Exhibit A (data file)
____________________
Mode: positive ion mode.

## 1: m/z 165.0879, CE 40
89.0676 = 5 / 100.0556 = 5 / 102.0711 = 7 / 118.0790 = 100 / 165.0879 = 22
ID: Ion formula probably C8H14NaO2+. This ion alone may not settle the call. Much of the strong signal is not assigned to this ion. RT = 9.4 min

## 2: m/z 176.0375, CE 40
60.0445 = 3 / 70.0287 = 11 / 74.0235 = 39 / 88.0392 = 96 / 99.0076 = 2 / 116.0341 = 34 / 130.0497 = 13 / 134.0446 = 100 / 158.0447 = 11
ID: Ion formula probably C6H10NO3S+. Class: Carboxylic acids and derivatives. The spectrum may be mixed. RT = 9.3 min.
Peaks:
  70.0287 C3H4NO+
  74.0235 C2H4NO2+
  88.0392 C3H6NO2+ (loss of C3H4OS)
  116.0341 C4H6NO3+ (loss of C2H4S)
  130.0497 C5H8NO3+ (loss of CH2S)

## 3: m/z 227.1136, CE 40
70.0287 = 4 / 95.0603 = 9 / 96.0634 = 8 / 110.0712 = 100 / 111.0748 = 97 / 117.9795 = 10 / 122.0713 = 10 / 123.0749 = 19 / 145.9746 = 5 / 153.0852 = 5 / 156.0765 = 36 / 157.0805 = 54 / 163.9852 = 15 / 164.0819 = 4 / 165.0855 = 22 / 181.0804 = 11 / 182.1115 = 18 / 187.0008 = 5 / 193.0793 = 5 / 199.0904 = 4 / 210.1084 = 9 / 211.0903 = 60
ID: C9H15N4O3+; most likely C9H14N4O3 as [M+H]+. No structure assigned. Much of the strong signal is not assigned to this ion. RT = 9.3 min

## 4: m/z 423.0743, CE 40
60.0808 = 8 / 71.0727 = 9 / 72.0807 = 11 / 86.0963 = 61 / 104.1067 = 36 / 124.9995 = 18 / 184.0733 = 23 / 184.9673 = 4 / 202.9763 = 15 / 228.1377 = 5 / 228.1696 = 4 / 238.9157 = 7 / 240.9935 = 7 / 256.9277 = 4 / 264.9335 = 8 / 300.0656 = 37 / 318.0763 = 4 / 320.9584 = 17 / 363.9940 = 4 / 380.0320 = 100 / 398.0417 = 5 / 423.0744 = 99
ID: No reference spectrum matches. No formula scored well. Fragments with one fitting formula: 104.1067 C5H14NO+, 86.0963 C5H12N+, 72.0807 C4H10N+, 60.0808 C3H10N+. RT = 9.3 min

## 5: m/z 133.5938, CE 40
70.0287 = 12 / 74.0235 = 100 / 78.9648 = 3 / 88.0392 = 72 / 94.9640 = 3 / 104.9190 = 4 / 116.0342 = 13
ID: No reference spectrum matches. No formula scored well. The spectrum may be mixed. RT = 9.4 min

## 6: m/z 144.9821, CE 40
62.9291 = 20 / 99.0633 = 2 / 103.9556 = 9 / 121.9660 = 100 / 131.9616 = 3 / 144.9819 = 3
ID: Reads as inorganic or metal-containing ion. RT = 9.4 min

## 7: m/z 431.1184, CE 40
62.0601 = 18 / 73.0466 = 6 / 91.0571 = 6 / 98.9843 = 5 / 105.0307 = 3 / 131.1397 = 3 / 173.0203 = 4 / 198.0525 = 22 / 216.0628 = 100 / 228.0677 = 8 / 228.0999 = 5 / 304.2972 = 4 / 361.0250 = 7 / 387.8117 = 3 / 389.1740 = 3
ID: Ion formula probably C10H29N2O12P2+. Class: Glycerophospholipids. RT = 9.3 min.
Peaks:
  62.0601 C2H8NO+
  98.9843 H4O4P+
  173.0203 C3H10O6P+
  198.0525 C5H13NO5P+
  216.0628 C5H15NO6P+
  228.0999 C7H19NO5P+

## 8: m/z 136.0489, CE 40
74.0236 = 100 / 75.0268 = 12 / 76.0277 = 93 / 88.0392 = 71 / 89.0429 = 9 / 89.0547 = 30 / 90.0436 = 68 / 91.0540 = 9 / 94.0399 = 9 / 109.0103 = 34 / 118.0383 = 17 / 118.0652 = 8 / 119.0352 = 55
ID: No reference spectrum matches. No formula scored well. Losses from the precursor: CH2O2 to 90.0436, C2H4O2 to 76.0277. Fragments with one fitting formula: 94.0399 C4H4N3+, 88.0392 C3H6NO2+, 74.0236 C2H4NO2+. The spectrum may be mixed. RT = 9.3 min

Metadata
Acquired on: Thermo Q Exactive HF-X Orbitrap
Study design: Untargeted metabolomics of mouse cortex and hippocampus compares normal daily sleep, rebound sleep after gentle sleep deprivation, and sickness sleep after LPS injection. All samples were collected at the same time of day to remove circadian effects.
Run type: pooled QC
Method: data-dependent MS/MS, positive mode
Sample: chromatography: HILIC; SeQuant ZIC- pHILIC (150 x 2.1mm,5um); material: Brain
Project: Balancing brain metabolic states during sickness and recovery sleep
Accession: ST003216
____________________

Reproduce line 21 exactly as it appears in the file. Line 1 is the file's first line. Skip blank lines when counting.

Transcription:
70.0287 = 12 / 74.0235 = 100 / 78.9648 = 3 / 88.0392 = 72 / 94.9640 = 3 / 104.9190 = 4 / 116.0342 = 13